This requirement for local transformation equivariance of convolutional networks on general manifolds has been recognized and described in Cohen et al. (2019). A choice of local coordinates is thereby formalized as a gauge of the tangent space^{5}^{5}5 The gauge is equivalent to choosing a basis of the tangent space by mapping the standard basis of to . Explicitly, a coefficient vector determines a vector . Coordinate bases and frame (vielbein) bases are examples of choices of the gauge. . Similar to the general theory of equivariant networks on homogeneous spaces, the feature fields of these networks are realized as sections of vector bundles over , this time associated to the frame bundle of the manifold. Local transformations are described as positiondependent gauge transformations , where is an element of the structure group. When the frame bundle is chosen to be the orthonormal frame bundle, the structure group is reduced to and in our analogy this corresponds to the vierbein formulation of GR where the group is the Lorentz group .
Note that the parallel between the two problems regarding general covariance forces us to employ the same mathematical language of (psuedo) Riemannian geometry. Interestingly, we will argue in the next section that our formalism is basically unique once general covariance along with some basic assumptions is demanded. This can be compared with the longdistance uniqueness of GR, once covariance is required.
2 The Covariant Convolution
In CNNs we are interested in devising a linear map between the input feature space and the output space between every pair of subsequent layers in the convolutional network. In this section we will argue that the four properties of 1) linearity, 2) locality, 3) covariance, and 4) weight sharing is sufficient to uniquely determine its form, which we give in (4) and (5) below.
In mathematical terms, we describe the feature space in the th layer in terms of a fiber bundle with fiber , that is associated to the principal bundle with the representation of the structure group , with the projection . The bundle structure captures the transformation properties of the feature fields under a change of coordinates of the manifold . For now we focus on a subregion of the surface which admits a single coordinate chart and a local trivialisation of the bundles. In this language, the feature field corresponds to a local section^{6}^{6}6Without the risk of causing confusion we will sometimes consider as a map from the local region to the fiber , where implicitly we have used the local trivialisation to write where and ignored the first entry. of the fiber bundle and the linear map is between the space of sections: . Moreover, we require the linear map to satisfy the following locality condition: given the distance function on the manifold , which in our case will be supplied by the metric, we have for all with the property that for all with for some (fixed) positive number . The linearity and the locality of the map immediately leads to the following form of the map. To illustrate this, consider the simplified scenario when the in and output features are just numbers (scalars) which do not transform under coordinate transformation and is replaced with a set with finite elements equipped with the distance function, then the above requirements immediately leads to the matrix form of the map . Similarly, for our case we are led to the linear map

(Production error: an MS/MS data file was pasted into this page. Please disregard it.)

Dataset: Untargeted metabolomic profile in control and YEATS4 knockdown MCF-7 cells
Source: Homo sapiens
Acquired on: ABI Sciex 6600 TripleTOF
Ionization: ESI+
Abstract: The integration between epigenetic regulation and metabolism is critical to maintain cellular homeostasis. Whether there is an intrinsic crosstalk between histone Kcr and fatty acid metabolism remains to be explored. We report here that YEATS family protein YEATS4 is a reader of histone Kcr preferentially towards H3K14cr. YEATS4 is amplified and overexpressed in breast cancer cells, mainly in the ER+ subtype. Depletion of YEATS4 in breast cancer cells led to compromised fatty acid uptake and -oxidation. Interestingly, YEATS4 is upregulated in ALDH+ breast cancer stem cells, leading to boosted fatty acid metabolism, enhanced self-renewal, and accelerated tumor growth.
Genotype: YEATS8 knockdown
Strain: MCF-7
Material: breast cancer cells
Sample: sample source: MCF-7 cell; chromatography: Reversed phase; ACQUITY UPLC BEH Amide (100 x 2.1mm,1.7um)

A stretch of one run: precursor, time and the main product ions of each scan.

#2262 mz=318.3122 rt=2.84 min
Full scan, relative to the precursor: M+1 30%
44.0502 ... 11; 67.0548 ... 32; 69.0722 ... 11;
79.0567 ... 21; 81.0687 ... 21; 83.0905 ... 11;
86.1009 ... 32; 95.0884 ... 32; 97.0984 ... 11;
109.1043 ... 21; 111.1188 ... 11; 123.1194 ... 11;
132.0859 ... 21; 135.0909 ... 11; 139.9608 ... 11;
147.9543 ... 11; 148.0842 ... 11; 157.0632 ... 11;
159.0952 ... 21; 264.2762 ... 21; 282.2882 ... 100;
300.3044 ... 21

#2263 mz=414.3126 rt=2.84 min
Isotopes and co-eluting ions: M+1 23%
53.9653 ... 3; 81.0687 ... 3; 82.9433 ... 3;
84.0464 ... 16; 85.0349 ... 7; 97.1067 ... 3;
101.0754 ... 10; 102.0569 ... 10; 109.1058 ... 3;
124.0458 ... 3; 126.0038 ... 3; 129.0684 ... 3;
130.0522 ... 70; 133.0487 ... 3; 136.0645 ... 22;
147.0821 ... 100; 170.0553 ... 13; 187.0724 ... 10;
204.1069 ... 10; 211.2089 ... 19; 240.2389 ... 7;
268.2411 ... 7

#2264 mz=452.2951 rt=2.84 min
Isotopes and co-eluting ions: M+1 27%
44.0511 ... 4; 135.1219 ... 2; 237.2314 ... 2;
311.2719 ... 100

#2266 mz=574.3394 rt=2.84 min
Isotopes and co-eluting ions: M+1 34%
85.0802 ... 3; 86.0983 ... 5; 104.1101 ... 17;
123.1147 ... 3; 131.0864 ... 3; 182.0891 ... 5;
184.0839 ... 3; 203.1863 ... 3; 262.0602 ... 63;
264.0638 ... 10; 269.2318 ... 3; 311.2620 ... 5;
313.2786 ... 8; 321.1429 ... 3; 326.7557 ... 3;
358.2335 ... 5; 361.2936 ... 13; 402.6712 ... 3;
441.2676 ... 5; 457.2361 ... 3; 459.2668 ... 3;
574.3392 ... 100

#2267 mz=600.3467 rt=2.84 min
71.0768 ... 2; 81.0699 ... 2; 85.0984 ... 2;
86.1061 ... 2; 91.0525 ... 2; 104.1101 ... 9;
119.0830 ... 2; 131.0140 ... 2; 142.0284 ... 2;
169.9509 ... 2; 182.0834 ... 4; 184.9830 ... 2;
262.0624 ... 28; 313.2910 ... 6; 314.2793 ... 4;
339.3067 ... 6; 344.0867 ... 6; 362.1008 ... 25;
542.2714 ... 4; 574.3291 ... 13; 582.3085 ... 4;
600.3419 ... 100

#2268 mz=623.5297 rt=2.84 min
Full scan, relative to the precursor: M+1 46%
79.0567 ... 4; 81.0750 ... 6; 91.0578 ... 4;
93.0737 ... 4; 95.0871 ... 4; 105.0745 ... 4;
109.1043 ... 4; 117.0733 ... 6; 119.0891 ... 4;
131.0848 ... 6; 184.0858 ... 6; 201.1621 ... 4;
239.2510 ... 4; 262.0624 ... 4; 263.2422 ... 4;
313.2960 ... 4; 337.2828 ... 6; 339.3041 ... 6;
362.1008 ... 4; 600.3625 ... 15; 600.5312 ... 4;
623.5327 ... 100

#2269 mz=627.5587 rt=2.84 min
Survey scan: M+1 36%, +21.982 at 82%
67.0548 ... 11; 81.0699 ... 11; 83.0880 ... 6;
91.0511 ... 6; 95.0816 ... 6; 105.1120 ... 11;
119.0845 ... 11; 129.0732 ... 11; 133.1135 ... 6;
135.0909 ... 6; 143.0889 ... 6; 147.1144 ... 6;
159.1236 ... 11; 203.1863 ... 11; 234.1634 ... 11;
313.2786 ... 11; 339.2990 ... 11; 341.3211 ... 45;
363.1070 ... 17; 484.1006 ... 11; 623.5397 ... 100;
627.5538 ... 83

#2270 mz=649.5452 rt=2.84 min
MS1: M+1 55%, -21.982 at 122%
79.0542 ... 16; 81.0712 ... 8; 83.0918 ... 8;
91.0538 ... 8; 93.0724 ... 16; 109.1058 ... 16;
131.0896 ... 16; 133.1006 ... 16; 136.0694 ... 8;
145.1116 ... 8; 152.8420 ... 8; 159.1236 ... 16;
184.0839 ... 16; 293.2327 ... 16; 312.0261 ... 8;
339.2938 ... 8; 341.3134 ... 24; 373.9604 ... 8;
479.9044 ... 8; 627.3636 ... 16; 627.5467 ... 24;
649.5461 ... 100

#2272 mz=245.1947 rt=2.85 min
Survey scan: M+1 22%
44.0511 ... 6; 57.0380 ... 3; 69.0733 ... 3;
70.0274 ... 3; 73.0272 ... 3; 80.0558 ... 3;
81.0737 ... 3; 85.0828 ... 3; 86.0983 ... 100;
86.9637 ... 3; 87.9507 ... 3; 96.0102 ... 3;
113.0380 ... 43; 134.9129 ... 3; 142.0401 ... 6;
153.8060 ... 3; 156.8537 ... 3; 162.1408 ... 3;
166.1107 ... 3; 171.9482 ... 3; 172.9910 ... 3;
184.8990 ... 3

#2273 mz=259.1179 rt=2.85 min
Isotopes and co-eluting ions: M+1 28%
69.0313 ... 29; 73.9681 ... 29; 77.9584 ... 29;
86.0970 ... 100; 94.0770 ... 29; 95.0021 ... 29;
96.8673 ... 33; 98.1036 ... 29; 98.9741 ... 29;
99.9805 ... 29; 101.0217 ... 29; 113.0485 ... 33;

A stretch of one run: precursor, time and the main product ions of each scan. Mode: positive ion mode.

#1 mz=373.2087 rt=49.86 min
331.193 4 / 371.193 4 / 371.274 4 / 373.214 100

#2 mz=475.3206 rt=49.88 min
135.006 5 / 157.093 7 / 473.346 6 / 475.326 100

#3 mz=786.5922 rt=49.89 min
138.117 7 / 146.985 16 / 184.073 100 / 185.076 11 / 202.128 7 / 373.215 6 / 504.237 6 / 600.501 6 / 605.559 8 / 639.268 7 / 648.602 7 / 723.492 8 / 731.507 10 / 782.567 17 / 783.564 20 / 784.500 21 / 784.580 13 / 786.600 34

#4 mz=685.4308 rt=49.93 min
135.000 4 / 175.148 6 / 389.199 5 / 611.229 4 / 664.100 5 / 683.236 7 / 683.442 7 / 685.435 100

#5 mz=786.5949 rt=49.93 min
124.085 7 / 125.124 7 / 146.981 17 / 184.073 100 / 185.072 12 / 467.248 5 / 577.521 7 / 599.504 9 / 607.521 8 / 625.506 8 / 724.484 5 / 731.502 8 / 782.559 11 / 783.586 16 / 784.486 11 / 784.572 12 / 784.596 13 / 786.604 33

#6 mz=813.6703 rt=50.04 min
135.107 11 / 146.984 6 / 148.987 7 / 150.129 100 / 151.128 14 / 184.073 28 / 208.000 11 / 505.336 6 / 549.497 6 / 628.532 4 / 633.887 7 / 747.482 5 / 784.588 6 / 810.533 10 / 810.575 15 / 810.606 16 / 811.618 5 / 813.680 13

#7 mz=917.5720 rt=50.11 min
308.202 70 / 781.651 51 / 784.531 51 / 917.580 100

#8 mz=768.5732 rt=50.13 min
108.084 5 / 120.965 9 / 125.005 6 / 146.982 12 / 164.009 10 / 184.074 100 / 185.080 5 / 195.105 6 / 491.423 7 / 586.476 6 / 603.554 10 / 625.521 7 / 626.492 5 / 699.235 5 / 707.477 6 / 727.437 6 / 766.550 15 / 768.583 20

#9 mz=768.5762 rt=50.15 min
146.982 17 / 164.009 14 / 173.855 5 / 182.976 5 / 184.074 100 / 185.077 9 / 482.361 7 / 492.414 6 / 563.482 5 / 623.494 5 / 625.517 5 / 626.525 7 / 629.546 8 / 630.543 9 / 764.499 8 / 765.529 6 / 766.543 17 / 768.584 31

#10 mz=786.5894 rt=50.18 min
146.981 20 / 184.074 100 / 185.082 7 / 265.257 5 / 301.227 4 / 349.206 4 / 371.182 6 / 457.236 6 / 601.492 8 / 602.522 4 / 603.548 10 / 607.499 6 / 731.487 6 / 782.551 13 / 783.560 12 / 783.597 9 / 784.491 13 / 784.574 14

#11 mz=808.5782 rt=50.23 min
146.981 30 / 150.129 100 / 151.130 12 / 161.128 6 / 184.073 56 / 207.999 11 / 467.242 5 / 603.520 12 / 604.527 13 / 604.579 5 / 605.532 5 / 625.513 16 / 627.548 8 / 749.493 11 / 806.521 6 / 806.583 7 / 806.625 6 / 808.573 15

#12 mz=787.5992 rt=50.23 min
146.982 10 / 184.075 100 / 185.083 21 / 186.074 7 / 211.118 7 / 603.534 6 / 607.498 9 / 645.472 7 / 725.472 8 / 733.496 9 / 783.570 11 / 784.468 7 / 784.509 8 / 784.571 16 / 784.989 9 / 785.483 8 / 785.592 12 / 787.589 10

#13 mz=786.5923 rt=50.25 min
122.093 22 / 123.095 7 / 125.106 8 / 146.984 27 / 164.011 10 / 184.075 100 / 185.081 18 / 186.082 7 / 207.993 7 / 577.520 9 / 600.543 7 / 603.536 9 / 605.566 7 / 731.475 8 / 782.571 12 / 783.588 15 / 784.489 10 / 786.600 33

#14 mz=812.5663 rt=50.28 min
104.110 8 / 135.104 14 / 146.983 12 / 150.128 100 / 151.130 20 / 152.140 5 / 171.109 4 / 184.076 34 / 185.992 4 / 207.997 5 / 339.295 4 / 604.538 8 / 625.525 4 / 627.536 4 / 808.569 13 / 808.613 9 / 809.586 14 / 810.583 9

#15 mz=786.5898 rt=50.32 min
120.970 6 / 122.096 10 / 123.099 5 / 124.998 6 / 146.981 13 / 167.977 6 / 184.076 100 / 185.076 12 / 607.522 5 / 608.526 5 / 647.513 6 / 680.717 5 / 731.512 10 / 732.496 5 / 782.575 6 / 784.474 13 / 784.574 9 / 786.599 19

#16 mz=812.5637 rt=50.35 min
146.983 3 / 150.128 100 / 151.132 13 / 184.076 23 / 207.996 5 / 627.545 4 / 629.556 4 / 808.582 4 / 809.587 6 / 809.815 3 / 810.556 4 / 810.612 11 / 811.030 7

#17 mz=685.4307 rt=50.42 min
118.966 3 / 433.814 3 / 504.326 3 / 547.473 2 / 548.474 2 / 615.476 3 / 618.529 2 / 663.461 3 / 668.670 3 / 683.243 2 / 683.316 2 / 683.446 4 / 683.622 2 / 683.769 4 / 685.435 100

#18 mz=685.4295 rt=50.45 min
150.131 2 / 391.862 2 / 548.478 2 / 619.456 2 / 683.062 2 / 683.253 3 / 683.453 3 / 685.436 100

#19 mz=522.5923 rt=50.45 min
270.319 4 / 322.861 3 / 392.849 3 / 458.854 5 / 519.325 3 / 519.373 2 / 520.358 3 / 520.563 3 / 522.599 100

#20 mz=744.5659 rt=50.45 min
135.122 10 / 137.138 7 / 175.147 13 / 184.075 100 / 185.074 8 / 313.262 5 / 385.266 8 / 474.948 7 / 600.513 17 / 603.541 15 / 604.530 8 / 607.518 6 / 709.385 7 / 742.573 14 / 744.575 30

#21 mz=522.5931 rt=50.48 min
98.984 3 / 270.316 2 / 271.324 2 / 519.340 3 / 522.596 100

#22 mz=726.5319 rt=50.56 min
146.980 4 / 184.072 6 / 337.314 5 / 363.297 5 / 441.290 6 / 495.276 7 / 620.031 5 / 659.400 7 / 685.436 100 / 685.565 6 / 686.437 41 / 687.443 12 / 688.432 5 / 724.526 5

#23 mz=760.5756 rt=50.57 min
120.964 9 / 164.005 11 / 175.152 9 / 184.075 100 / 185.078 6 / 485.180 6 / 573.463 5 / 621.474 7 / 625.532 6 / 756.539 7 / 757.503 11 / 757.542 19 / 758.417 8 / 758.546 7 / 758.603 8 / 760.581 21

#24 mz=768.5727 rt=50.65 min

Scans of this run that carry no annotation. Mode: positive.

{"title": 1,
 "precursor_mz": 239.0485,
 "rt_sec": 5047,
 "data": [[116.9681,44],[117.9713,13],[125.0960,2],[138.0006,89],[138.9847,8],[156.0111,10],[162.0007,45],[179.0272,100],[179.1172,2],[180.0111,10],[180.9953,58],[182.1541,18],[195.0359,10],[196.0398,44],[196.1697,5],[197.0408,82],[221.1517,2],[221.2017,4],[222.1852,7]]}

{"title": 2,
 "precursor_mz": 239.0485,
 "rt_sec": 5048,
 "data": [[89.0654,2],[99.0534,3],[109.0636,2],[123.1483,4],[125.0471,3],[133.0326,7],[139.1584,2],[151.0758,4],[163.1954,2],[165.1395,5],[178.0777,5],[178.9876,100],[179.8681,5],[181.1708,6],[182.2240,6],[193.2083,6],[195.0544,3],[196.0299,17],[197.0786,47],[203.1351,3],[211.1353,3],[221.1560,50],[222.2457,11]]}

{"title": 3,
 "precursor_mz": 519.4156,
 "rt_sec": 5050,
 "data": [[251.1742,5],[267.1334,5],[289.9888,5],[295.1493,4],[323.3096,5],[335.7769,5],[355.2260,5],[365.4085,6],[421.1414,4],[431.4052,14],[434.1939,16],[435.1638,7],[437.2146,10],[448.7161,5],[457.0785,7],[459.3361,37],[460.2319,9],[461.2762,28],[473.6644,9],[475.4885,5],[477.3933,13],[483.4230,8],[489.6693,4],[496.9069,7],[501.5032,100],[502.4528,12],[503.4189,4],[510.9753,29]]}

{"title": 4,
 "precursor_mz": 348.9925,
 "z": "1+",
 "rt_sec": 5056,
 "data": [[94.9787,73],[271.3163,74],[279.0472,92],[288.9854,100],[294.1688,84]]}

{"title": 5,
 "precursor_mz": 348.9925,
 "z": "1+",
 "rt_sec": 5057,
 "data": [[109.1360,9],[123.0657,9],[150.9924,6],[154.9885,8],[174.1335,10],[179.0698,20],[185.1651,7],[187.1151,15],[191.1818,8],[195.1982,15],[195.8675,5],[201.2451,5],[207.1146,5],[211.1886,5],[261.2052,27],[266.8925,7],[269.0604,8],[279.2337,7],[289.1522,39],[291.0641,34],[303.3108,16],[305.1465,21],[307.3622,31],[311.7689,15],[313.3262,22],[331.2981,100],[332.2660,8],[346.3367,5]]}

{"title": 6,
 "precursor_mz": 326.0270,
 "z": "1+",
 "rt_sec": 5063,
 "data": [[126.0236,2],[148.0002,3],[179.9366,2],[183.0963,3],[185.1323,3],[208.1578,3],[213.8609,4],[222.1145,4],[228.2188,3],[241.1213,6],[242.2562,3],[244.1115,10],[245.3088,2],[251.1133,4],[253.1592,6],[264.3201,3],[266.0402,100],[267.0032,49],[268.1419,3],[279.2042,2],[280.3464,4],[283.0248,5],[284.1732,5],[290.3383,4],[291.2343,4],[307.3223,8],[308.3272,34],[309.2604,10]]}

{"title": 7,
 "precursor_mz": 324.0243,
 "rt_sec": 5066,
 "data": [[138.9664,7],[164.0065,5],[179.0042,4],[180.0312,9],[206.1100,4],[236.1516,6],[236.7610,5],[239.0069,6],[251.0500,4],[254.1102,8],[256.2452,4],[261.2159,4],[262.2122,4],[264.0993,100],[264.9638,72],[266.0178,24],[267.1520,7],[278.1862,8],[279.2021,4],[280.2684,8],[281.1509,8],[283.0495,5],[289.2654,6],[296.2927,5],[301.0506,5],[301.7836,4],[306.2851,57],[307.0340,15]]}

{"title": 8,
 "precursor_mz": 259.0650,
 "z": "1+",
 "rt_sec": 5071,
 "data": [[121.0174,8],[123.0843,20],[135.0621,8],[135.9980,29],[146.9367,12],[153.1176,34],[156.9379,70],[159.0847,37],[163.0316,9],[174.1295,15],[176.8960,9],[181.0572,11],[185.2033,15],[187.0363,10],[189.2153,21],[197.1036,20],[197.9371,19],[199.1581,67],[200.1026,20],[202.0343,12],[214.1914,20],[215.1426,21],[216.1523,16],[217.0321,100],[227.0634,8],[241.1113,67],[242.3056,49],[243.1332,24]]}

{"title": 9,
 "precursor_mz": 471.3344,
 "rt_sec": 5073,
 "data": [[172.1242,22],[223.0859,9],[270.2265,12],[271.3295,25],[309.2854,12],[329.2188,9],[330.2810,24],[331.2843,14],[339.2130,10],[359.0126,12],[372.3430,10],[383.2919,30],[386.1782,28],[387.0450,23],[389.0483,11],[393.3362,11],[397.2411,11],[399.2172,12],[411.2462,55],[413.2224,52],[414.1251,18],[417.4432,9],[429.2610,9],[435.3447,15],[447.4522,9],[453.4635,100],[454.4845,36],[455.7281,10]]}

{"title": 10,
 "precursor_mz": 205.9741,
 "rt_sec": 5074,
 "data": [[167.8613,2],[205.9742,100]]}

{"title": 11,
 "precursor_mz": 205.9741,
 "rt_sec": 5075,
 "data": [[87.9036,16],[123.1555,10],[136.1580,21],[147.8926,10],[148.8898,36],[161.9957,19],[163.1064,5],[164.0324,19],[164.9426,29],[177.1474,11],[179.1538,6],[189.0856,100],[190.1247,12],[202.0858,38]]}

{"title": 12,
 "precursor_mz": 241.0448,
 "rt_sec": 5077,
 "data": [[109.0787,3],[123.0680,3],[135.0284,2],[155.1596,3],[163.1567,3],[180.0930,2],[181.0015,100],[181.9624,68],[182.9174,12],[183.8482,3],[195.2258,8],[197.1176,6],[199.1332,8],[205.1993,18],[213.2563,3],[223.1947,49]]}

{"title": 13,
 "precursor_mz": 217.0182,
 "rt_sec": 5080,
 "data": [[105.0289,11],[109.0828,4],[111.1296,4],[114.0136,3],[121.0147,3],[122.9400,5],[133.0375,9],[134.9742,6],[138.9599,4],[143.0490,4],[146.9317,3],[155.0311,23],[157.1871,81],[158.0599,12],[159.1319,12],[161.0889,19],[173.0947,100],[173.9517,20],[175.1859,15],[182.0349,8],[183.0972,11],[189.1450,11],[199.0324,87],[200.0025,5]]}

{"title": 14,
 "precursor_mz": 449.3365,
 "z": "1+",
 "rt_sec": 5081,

(1) 
where , is the ball centered at with radius , and is what will turn out to be the convolution kernel.
In the next step we will impose the condition of general covariance to restrict the form of . In the case of homogeneous spaces and when we require just special covariance, we can phrase the problem in the following general form. Suppose that the input feature and the output feature form representations and under a group , then it is clear from the consistency of the action with the above map that must transform as and this is precisely what is described in Cohen et al. (2018a, 2019). Once we promote the group element to be locationdependent, the analogous requirement is . In our case, the group under discussion is that of local changes of coordinates^{7}^{7}7In this proceeding we mainly work with the basis of the tangent space, while another common choice is the orthonormal (vielbein) basis. The former has the advantage of being directly related to the covariance in the context of GR and the latter has the advantage of being closer to the philosophy of gauge theory. , with the consistent corresponding change of metric . Note that this is not just a mathematical formality: one needs to deal with changes of coordinates when working with manifolds that cannot be covered with one coordinate chart, such as a sphere.
However, it is unwieldy to work with group elements at different points and . Instead, we would like to encode the information in another way so that we can work with gauge/coordinate transformations at one single point when talking about the transformation of . Here the relevant concept is parallel transport. Given a bundle with connection on and path with and , for every and there is a unique section along that is flat along such that . In coordinates, this means for all Note that the parallel transport is generically pathdependent; in other words, transporting to along different paths yields different results unless the bundle is flat.